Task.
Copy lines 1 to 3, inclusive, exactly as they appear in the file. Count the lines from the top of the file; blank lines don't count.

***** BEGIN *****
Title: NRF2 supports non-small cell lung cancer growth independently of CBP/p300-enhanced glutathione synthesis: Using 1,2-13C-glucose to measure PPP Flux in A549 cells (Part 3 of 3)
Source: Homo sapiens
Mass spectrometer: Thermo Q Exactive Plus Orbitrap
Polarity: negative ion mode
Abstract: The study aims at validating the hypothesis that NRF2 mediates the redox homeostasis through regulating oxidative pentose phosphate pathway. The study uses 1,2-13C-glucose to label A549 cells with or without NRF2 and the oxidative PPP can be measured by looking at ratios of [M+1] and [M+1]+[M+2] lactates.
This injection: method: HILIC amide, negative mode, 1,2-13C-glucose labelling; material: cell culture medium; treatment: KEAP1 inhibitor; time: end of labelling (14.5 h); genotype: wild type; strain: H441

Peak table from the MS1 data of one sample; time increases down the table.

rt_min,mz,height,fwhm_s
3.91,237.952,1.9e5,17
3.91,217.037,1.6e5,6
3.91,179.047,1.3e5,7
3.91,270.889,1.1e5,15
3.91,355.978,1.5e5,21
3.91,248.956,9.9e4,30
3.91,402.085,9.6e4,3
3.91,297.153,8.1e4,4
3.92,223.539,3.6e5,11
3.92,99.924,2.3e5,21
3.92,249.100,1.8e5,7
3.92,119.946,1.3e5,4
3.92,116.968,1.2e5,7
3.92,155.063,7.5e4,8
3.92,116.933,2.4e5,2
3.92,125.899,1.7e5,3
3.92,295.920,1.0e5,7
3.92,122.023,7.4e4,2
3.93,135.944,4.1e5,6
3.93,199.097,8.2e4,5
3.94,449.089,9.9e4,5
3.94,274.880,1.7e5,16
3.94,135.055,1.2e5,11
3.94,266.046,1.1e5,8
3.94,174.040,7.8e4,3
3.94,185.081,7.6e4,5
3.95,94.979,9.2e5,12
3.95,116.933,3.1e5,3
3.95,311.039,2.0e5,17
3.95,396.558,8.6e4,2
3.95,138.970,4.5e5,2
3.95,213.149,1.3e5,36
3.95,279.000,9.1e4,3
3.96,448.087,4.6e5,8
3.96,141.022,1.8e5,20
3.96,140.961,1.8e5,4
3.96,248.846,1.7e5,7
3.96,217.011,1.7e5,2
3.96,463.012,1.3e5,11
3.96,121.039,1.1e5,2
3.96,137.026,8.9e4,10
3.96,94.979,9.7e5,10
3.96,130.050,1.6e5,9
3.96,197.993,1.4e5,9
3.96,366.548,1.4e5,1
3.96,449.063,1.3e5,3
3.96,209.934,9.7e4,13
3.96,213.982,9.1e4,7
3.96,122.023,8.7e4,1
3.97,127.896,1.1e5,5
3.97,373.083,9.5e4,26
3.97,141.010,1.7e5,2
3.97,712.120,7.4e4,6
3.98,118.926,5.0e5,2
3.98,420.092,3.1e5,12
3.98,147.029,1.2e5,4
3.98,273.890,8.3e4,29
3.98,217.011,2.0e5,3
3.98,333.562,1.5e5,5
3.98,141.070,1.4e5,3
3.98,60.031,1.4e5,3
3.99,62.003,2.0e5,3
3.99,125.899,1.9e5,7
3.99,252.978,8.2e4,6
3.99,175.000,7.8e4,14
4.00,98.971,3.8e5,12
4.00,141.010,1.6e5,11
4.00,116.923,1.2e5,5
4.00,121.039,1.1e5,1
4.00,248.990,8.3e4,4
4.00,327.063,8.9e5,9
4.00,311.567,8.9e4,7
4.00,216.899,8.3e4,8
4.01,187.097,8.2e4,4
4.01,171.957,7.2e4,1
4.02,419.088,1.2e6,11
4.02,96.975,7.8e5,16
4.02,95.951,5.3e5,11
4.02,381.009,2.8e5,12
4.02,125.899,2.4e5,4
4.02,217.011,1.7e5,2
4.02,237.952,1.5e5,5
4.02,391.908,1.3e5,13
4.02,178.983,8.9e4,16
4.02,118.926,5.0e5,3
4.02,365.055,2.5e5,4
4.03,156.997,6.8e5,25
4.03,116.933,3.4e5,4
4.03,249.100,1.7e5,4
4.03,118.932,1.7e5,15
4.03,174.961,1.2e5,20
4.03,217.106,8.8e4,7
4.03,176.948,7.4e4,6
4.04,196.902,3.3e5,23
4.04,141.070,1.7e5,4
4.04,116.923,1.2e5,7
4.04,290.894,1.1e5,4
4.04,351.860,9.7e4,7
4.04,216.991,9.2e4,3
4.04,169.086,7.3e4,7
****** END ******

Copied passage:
Title: NRF2 supports non-small cell lung cancer growth independently of CBP/p300-enhanced glutathione synthesis: Using 1,2-13C-glucose to measure PPP Flux in A549 cells (Part 3 of 3)
Source: Homo sapiens
Mass spectrometer: Thermo Q Exactive Plus Orbitrap